Entourage: The Complete Seventh Season Blu-ray, Video Quality
Like its sixth season predecessor, the Blu-ray edition of Entourage: The Complete Seventh Season rolls into town with a true-to-its-source 1080p/AVC-encoded video presentation that, while more than a little noisy, should earn its share of oohs and aahs. Contrast is hot, but so is the LA sun; primaries are showy, but so is Hollywood; skintones are bronzed, but so... well, you get the point. Ellin's intentions have been preserved, as have his grainiest shots and most unforgiving shadows. Not that Entourage is a gritty, grimy affair. Far from it. So long as you're willing to accept the show at face value, little about its presentation will prove distracting. Better still, detail rarely takes a dive. Textures are precisely resolved and quite revealing on the whole, edges are sharp and refined (with only a hint of intermittent ringing) and delineation is more than adequate, all things considered. A few nighttime sequences are eyesores, a bit of banding haunts the proceedings and some crush takes a slight toll, but there really isn't much to criticize. HBO delivers the goods even when Ellin fails to do so, and Season Seven's BD release is all the better for it.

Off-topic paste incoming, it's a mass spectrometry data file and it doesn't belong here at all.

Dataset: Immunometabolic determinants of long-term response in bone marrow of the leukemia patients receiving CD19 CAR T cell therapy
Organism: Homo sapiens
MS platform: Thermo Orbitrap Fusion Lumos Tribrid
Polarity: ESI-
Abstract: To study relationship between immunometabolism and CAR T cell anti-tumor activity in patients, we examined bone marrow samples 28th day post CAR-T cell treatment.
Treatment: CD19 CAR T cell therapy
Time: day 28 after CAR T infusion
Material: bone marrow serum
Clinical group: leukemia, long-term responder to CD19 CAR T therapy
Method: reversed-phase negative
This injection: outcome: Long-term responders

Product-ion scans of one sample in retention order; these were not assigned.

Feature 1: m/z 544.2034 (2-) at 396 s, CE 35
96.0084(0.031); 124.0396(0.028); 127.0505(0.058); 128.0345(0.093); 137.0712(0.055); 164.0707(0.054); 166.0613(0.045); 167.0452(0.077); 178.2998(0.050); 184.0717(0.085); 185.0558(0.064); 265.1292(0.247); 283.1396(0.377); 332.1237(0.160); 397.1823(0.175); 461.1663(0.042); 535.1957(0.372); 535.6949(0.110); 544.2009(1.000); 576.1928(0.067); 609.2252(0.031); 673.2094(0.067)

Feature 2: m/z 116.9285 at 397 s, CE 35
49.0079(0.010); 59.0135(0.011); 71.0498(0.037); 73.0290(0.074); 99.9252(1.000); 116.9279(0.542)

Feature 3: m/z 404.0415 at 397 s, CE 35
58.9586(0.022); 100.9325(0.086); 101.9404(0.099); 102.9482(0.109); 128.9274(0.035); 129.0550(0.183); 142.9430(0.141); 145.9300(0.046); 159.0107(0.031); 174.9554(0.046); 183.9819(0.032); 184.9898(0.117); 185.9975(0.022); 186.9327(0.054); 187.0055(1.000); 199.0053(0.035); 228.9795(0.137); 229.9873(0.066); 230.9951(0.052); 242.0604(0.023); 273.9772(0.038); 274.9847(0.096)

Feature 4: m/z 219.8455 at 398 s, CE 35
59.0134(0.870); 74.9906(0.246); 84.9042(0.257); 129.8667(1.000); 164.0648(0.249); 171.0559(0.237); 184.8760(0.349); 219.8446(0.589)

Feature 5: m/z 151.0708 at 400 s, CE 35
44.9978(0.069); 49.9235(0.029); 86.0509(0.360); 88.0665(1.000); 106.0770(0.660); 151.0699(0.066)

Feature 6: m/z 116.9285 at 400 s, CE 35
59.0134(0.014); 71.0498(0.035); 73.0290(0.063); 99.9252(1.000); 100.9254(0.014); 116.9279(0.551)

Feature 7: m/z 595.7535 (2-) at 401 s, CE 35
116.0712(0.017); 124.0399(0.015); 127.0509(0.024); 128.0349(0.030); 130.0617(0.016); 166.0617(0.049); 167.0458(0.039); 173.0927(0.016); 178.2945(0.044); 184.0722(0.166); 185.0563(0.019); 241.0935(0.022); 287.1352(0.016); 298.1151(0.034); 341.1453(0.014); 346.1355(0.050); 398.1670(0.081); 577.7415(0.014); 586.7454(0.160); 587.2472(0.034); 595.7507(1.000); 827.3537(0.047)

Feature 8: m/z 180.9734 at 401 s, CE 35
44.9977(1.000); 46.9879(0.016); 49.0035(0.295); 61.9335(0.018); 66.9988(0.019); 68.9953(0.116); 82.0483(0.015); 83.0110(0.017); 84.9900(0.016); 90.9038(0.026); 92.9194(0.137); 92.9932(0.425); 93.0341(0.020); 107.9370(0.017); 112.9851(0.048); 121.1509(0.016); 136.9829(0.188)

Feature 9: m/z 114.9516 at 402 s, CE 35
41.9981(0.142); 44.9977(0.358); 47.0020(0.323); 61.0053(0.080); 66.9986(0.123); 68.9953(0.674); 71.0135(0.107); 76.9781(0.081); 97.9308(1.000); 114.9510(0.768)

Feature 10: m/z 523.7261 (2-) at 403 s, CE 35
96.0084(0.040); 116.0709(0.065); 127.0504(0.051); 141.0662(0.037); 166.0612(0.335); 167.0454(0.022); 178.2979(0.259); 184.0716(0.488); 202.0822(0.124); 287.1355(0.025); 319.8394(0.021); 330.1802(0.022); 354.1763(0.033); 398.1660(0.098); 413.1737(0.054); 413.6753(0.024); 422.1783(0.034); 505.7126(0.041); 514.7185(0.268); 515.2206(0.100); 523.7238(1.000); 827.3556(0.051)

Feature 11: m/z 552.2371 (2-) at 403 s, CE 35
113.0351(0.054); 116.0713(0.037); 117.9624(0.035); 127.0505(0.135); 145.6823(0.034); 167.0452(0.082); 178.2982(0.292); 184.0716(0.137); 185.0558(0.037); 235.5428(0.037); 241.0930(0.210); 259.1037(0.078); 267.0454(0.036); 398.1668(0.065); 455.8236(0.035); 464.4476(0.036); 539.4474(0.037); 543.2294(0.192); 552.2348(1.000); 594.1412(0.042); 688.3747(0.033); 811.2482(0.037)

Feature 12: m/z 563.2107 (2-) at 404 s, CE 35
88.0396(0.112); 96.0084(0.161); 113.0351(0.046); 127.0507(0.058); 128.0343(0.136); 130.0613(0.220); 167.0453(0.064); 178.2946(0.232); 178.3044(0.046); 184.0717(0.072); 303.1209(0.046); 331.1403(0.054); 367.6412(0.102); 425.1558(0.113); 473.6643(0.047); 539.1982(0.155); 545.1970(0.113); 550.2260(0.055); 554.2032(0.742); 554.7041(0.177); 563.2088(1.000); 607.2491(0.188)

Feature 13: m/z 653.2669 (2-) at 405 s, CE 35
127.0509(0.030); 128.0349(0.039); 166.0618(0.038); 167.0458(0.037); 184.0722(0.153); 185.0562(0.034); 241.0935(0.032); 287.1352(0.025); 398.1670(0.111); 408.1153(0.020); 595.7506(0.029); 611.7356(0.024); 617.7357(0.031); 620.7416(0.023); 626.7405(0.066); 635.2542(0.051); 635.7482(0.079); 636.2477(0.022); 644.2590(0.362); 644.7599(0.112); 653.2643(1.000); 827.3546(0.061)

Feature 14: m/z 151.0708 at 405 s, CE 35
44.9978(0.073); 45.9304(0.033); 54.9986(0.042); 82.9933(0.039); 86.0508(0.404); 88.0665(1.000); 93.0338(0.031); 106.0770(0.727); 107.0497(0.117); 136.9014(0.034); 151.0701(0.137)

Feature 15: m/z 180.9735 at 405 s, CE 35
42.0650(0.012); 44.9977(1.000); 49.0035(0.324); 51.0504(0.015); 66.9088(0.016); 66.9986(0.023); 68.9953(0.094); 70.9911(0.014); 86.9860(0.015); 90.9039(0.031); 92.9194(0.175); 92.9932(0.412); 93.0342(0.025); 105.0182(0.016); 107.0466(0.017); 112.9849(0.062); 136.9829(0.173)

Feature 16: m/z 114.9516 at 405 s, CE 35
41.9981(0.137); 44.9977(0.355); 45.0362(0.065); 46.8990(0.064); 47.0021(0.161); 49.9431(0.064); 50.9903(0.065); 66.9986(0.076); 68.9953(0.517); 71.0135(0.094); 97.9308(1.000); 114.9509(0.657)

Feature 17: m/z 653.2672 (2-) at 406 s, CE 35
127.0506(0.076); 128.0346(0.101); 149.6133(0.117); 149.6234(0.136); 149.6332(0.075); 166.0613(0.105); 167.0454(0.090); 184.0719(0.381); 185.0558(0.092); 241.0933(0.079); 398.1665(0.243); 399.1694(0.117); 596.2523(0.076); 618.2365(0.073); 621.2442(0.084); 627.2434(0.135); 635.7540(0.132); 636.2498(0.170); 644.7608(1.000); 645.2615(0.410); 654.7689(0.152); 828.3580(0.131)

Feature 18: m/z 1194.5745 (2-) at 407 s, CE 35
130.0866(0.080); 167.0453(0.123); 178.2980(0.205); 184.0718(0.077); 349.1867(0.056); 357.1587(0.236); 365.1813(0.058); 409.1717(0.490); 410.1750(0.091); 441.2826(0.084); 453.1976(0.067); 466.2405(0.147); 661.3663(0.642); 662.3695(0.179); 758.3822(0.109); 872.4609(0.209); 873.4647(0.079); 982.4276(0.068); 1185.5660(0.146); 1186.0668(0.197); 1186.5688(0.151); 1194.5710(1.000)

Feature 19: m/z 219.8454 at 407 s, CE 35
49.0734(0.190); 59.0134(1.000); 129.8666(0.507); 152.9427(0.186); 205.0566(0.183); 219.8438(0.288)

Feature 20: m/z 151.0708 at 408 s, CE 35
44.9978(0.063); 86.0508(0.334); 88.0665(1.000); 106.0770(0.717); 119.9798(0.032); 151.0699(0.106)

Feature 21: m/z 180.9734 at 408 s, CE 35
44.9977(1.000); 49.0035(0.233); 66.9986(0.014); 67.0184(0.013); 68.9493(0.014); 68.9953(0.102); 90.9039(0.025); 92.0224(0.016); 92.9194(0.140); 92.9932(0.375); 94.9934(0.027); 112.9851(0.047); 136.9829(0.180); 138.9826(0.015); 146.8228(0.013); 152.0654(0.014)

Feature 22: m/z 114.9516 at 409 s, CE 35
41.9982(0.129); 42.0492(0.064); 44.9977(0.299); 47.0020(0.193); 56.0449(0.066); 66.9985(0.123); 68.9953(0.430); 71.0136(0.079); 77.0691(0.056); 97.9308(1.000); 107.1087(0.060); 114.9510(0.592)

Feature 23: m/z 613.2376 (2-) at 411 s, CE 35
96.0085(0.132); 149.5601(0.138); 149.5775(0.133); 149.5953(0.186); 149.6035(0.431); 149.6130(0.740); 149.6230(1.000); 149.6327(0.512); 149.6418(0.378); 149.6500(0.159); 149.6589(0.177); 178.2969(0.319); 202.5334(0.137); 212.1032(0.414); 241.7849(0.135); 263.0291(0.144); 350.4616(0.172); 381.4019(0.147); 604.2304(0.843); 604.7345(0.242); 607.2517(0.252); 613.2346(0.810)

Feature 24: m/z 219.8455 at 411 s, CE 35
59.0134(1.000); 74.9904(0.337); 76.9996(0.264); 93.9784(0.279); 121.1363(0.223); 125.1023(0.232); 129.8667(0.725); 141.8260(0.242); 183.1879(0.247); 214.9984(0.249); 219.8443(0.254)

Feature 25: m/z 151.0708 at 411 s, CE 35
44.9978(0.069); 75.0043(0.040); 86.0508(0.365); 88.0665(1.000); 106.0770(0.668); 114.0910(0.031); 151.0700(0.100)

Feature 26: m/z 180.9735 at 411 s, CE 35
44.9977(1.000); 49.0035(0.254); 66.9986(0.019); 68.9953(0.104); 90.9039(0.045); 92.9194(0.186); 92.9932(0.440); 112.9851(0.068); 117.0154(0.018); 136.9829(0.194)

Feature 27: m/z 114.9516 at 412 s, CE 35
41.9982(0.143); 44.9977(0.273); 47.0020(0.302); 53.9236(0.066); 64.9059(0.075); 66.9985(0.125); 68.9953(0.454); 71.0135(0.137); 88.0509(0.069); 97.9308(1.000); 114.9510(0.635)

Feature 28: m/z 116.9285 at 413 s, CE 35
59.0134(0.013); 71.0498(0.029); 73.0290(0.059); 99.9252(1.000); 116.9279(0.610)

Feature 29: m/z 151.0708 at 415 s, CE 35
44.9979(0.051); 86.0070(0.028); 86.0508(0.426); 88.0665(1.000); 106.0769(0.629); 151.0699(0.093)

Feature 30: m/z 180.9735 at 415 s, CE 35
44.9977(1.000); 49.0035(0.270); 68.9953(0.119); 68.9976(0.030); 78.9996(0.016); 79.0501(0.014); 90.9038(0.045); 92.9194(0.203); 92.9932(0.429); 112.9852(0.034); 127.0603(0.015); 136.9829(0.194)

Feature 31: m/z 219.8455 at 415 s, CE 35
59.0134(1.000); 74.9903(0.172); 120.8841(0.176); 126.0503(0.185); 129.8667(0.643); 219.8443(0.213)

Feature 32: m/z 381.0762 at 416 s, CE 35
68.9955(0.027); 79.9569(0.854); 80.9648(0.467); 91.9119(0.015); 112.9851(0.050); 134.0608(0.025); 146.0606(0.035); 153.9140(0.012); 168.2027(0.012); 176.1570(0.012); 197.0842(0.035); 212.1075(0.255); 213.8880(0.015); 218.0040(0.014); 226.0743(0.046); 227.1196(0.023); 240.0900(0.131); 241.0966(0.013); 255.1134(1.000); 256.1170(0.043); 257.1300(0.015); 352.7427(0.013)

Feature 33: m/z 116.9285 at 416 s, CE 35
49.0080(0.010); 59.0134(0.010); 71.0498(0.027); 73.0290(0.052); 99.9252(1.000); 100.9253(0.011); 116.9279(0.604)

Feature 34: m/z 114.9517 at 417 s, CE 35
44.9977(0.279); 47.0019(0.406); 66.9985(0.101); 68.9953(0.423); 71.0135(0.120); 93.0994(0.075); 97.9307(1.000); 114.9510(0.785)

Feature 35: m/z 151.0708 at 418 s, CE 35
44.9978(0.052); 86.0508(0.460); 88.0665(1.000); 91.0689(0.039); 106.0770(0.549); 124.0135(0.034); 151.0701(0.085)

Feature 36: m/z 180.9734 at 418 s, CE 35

Entourage: The Complete Seventh Season Blu-ray, Audio Quality
HBO's DTS-HD Master Audio 5.1 surround track doesn't disappoint either. Though primarily a front-heavy experience, the mix strikes a nice balance between each episode's hip-hop anthems and conversation-driven conflicts, leaving ample room for crisp, clear dialogue, chest-thumping bass beats and ambient chatter. Busy restaurants, crowded clubs, buzzing agencies and bustling streets are convincing, even if the rear speakers don't join the fracas as aggressively as it sometimes seems they should. All the while, LFE output is firm and commanding, directionality is decent and cross-channel pans are effortless. Likewise, the series' music is as effective and assertive as ever, and there's never any doubt as to when Ellin wants to make a point, be it by way of Taddy Porter's "King Louie," Sheer K's "Life," Dirty Money's "Last Night," Aqua's "Junebug" or Eminem's "Going Through Changes." It all comes together in spectacular, if not entirely immersive fashion in a lossless track sure to please Entourage junkies.